- The Mayor of Blackpool, Sir John Bickerstaffe, was a visitor to the World’s Fair in 1889. He was so impressed with the Eiffel Tower that he commissioned a similar tower to be built in his town. Blackpool tower is 158m tall and was opened 5 years later, in 1894.
- The tower has the names of 72 engineers, scientists and mathematicians engraved around its sides. Each of these individuals contributed to its construction in some way.
- Today the tower has restaurants on the first and second floors as well as toilets and shops. During the exposition, the French newspaper Le Figaro had an office and a printing press on the second floor, where a special souvenir edition, Le Figaro de la Tour, was made. There was also a pâtisserie. At the top, there was a post office where visitors could send letters and postcards as a memento of their visit.
- After dark, the tower was lit by hundreds of gas lamps, and a beacon sent out three beams of red, white and blue light. The daily opening and closing of the exposition were announced by a cannon at the top!
- Each of the 18,038 parts had to be made and assembled with great precision. The position of rivet holes was specified to within 0.1mm. No drilling or shaping was done on site: if any part of it did not fit, it was sent back to the factory for alteration. 2.5 million rivets were needed to join the structure together.
And then I love this quote from a petition called “Artists against the Eiffel Tower” that was sent to the Minister of Works in 1887 by a group of about 300 artists and architects. They really didn’t like the idea of a big iron tower being built in their city!
“We, writers, painters, sculptors, architects and passionate devotees of the hitherto untouched beauty of Paris, protest with all our strength, with all our indignation in the name of slighted French taste, against the erection … of this useless and monstrous Eiffel Tower … To bring our arguments home, imagine for a moment a giddy, ridiculous tower dominating Paris like a gigantic black smokestack, crushing under its barbaric bulk Notre Dame, the Tour Saint-Jacques, the Louvre, the Dome of les Invalides, the Arc de Triomphe, all of our humiliated monuments will disappear in this ghastly dream. And for twenty years … we shall see stretching like a blot of ink the hateful shadow of the hateful column of bolted sheet metal.”
What a hideous picture they paint! Thankfully, their protests never amounted to anything and we still have this magnificent monument as part of the Paris skyline.
Apparently some of the protesters changed their minds when the tower was built, but others remained unconvinced. One of them supposedly ate lunch in the tower’s restaurant every day because it was the one place in Paris where the tower was not visible!
Open top bus tour
As we stepped out of the tower on our way down, the heat at street level hit us. We found some shade in the park at the foot of the tower and worked out where to go to get on the open top bus tour. Andy had done some research beforehand and worked out that by far the best value tour was run by Foxity tours. It had roughly the same route as the more expensive tours but was virtually half the price. We soon located the stop for their orange and white buses and started our tour, grabbing a seat in the shade on the top of the bus. It really is a great way to see a city and learn something about the different districts and neighbourhoods. The complete loop of Paris took about 2 hours, but you could hop on and off at various stops to see the sights up closer.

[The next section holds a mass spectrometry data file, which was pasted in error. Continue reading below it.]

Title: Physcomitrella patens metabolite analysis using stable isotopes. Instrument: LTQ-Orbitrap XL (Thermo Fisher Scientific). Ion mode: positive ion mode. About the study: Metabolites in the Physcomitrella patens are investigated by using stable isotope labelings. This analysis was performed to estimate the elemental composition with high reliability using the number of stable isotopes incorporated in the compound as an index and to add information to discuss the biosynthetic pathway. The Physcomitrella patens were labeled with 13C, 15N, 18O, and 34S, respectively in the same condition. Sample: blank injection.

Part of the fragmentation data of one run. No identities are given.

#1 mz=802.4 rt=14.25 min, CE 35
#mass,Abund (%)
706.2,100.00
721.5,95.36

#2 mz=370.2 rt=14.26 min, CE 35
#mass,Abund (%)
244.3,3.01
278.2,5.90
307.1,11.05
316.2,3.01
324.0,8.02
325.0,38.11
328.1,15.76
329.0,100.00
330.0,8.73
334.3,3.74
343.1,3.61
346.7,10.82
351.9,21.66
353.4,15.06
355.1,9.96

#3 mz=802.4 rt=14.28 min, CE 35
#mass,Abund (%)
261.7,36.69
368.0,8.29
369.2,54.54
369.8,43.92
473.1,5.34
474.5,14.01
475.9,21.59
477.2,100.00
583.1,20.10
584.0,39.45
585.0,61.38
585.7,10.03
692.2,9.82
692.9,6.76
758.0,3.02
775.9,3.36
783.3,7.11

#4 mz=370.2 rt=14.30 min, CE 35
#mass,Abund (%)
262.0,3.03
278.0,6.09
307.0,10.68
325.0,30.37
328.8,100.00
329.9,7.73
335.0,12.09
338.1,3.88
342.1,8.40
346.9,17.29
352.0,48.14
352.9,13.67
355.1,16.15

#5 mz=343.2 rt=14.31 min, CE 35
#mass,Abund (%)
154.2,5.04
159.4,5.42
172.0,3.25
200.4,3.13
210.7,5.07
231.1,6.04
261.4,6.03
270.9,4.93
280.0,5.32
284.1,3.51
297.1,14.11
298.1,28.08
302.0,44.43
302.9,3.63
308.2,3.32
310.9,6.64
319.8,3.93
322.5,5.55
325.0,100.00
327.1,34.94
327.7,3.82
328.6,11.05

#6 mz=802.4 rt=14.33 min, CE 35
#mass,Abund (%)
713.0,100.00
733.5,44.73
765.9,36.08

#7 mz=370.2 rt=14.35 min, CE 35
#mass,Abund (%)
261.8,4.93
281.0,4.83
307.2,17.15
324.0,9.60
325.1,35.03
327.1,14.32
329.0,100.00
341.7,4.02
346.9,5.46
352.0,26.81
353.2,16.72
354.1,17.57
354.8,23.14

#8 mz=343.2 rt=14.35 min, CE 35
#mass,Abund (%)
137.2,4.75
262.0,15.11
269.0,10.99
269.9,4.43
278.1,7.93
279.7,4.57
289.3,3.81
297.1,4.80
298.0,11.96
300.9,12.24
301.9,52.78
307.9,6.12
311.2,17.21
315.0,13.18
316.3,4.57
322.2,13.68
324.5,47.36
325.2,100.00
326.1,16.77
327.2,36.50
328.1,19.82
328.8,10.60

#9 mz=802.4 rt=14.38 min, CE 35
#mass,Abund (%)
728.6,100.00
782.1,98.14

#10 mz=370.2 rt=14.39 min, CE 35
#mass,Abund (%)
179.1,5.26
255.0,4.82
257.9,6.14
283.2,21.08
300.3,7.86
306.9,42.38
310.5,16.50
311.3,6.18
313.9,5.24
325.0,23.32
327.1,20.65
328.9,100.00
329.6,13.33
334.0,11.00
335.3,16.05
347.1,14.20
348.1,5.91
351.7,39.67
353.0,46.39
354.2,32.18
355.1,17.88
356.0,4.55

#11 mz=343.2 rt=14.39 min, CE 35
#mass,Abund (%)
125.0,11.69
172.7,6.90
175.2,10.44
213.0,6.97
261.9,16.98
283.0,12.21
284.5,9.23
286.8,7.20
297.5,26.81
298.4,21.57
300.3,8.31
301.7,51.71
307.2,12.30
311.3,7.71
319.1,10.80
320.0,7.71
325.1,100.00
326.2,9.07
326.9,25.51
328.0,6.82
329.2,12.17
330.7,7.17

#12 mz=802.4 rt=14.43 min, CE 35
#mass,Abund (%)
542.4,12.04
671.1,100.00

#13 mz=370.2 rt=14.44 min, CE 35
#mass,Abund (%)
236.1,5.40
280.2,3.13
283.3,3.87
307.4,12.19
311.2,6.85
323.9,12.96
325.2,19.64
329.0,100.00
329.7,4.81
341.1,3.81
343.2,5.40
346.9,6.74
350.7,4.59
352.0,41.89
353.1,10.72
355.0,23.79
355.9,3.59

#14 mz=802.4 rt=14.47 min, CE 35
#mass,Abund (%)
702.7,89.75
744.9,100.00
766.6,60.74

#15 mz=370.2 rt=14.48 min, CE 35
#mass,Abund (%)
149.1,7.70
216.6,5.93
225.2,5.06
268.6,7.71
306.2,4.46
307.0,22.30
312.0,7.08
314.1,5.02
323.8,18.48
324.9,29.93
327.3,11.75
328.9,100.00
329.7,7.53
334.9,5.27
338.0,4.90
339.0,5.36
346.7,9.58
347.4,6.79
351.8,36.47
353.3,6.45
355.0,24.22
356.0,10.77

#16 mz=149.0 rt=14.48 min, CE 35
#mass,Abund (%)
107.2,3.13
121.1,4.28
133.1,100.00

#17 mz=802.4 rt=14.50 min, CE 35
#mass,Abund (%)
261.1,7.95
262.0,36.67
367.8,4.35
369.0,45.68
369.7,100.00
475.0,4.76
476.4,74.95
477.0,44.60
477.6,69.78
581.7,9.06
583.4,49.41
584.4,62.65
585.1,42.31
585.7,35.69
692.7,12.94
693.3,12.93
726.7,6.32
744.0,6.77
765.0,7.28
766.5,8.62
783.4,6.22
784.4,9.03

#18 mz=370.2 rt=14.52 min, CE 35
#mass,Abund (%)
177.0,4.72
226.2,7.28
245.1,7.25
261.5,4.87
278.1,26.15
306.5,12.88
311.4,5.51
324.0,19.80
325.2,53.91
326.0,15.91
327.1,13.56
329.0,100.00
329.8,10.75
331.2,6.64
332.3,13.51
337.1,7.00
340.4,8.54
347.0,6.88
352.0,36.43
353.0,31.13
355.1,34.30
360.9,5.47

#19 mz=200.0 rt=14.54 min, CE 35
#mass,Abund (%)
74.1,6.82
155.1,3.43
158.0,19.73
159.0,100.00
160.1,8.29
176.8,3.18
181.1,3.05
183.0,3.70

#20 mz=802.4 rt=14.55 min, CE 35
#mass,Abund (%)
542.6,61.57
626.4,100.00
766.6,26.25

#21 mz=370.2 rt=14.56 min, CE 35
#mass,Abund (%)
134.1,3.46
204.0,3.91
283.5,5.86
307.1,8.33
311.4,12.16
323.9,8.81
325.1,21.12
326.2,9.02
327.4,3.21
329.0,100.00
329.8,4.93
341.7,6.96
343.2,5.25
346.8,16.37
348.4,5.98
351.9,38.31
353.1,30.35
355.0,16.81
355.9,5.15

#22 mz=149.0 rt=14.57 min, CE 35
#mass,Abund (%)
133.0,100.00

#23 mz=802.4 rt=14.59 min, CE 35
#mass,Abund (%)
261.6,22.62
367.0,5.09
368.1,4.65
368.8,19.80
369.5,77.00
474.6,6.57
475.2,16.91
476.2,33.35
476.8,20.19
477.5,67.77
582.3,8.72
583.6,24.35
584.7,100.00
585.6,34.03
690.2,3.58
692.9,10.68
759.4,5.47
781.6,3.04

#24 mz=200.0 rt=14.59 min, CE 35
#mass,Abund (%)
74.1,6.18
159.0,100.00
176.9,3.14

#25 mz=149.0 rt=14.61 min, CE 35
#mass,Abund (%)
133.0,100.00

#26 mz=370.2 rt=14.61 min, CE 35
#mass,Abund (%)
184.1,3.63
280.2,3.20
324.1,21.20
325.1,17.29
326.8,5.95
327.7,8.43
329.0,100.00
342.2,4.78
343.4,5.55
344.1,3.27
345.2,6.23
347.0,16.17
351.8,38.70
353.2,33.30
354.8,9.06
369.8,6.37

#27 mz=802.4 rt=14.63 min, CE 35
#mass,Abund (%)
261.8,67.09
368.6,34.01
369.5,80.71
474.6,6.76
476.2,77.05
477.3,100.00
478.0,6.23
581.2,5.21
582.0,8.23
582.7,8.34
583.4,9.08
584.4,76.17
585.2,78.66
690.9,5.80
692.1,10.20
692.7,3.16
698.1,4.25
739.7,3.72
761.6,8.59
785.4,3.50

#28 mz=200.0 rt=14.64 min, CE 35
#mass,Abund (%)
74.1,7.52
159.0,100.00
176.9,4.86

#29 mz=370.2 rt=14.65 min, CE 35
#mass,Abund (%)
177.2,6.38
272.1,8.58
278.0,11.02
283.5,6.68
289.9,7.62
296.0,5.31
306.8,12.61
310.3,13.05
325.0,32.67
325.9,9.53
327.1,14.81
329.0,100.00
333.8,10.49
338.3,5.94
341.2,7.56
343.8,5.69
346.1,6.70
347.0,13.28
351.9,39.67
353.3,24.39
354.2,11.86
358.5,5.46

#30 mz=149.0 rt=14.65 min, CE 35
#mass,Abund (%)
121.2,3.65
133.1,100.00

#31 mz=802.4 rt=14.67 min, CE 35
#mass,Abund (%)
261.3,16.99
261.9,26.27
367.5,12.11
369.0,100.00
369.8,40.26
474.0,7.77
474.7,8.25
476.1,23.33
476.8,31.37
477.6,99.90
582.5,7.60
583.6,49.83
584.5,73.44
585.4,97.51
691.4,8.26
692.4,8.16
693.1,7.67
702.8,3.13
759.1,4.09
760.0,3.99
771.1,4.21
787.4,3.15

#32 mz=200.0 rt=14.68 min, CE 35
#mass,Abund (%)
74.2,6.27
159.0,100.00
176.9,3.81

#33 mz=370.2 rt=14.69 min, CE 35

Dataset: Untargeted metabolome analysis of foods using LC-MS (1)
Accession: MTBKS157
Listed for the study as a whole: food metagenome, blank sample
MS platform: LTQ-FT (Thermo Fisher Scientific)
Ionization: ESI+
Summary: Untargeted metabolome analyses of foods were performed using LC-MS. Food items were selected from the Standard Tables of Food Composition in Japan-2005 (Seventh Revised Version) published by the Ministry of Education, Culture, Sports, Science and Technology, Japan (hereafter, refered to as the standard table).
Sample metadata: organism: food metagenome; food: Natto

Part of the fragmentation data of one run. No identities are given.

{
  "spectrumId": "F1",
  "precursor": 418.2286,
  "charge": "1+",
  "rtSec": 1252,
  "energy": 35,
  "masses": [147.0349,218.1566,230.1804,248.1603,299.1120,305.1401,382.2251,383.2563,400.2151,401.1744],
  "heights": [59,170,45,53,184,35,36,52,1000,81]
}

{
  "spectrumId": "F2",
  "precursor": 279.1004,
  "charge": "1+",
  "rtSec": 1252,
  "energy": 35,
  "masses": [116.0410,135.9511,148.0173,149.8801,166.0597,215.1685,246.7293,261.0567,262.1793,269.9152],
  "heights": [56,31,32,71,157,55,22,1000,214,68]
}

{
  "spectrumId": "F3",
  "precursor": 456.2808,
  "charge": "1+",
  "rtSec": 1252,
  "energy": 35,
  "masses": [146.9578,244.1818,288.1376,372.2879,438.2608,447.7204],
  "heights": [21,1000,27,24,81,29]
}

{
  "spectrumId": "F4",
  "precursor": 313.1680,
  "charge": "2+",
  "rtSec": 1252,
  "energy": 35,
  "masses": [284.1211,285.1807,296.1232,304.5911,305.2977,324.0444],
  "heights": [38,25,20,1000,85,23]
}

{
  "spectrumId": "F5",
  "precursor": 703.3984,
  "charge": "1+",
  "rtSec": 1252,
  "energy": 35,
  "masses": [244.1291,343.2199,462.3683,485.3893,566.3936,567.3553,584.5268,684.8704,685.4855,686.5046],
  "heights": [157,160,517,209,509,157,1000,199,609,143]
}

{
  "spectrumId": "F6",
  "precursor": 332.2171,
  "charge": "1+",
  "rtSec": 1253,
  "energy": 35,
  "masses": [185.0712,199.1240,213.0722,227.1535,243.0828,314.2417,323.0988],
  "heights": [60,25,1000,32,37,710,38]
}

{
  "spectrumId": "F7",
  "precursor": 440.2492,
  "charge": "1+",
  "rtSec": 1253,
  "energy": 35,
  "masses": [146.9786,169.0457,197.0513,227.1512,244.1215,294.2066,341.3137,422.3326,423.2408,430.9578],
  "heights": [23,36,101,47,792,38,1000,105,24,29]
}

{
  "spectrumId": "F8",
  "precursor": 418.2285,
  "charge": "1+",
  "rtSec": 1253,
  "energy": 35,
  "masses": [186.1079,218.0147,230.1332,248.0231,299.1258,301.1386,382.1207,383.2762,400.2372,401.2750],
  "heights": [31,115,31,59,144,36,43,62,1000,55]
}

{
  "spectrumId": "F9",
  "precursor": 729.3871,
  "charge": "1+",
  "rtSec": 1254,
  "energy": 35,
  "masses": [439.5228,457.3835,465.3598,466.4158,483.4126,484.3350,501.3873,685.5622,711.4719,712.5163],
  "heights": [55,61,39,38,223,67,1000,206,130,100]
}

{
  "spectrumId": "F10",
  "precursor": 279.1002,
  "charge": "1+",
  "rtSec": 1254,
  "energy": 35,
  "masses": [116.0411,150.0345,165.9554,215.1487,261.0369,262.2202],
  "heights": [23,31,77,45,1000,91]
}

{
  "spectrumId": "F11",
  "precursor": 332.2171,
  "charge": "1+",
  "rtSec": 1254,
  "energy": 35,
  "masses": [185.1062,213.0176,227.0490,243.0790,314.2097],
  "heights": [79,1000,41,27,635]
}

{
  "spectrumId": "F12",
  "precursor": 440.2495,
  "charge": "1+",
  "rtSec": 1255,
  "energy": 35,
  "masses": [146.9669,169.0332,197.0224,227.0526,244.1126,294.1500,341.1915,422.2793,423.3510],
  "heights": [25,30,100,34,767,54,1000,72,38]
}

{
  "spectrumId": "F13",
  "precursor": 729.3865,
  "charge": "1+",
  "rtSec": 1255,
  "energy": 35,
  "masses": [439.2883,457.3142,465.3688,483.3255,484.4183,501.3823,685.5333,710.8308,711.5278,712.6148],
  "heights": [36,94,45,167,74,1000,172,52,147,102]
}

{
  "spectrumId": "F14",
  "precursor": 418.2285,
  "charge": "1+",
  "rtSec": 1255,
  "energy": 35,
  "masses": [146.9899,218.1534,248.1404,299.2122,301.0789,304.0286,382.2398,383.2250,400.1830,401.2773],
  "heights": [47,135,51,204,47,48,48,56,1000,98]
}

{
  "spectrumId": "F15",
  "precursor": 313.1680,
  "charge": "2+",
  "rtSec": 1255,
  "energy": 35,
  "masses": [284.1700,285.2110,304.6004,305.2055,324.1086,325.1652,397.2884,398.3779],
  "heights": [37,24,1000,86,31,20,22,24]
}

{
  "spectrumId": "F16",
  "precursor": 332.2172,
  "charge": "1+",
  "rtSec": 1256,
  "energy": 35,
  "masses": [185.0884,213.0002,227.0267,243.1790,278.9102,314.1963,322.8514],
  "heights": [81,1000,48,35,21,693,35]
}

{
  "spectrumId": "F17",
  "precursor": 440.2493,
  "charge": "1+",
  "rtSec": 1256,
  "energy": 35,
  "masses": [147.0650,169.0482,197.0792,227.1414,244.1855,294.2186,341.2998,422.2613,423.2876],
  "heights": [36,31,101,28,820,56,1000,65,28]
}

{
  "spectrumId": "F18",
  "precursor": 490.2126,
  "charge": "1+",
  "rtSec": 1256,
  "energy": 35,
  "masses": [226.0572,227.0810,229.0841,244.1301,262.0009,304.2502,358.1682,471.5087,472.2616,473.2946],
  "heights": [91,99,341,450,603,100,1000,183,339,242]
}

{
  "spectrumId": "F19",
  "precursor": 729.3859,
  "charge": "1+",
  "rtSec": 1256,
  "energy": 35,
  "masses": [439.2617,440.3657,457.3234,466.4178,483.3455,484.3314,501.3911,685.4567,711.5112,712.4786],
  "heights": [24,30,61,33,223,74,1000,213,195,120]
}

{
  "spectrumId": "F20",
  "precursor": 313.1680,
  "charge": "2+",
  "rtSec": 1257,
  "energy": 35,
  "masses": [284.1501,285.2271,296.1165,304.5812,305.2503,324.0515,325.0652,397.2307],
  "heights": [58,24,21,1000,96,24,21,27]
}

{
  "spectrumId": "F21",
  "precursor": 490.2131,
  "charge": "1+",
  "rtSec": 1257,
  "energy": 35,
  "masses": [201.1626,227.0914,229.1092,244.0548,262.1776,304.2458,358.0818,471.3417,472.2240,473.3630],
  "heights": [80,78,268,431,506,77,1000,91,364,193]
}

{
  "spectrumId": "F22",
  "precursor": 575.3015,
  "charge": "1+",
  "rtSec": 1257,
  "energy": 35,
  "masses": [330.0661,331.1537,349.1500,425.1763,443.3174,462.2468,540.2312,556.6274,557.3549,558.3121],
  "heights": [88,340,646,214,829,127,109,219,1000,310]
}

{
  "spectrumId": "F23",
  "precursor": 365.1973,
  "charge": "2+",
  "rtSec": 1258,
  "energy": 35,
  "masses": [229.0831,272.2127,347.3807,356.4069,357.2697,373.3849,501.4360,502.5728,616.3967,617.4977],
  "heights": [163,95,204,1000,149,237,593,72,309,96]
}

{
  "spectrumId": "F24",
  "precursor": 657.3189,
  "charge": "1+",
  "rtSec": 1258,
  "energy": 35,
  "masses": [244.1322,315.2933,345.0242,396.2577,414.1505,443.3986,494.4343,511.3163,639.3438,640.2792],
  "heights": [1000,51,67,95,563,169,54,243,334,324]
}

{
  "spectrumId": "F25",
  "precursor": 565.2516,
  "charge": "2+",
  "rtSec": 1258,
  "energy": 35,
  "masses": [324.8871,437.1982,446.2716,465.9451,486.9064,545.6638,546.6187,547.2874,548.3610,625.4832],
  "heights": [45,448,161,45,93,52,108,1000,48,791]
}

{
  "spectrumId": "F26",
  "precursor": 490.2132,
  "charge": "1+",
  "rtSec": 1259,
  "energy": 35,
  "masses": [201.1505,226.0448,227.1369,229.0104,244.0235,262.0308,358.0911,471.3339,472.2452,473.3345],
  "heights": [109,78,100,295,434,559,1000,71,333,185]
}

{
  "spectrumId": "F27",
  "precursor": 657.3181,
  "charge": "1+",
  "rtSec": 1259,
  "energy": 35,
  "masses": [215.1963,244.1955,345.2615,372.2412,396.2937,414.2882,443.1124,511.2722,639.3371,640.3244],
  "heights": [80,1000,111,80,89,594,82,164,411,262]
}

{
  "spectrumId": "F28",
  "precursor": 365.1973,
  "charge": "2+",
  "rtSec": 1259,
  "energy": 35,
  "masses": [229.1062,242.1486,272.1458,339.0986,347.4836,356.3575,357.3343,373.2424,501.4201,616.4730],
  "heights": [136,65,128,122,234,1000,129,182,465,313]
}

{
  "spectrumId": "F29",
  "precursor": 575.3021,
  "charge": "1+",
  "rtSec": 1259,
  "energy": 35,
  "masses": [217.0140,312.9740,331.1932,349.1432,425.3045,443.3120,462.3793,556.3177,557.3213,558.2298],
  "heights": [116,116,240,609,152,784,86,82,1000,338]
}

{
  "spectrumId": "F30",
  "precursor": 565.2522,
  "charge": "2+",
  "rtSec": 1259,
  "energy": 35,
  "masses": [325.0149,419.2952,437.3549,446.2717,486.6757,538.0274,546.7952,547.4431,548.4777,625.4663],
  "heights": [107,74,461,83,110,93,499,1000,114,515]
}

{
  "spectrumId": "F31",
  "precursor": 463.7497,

We learnt about Les Invalides, the Grande and Petit Palaces, saw the Opéra, thé Louvre and countless other monuments and squares. The bus then turned up the Champs Elysées and here we decided to hop off to see the Arc de Triomphe. This is another of Paris’s most well-known monuments and the detailed carving in the ceiling and around the sides is exquisite. It was built by Napoleon in 1836 to commemorate his victory at Austerlitz in 1805 and it stands at the centre of the ‘Star’ roundabout in the Place Charles de Gaulle where a staggering 9 avenues converge. Thankfully there is an underpass to get out to it, since you would be taking your life in your hands to attempt to cross the roundabout itself. There are no lane markings and cars were shooting across it at high speed, narrowly missing one another as they dived across to their exit! It was quite a sight!
Before boarding the bus again, we stopped briefly in MacDonalds to get some ice creams (the only place in the vicinity for which you didn’t need a mortgage to buy an ice cream!) and were shocked to have our bags checked again. To get into MacDonalds! Then on the last portion of the tour, the bus had to make a detour as a bridge over which we were due to travel was suddenly closed and there were sirens and police cars swarming everywhere. You really do feel that this city is on high alert.
After the tour we got the train back to Maisons-Laffitte and the calm and tranquility of our campsite. It had been a hot day in the city and so we were very happy for the shade afforded to us by the trees on our pitch!
Campsite: Camping International Maisons-Laffitte
What we liked:
- We had a pitch right next to the River Seine and could watch all the traffic going up and down the river – barges, river cruisers, rowers, jet skis, swans, geese etc.
- It was only 15-20 minutes by train into Paris (and a 10 minute walk to the station)
- There was lots of shade (essential since temperatures were in the low 30s!)
- 1hr free (slow) wifi for each of us every day
What we didn’t like:
- Being so hot and next to the water, we picked up quite a few mosquito and midge bites! – it was worth it though for the fabulous view
- No swimming pool, which would’ve been nice to cool off in the heat
Score: 7 out of 10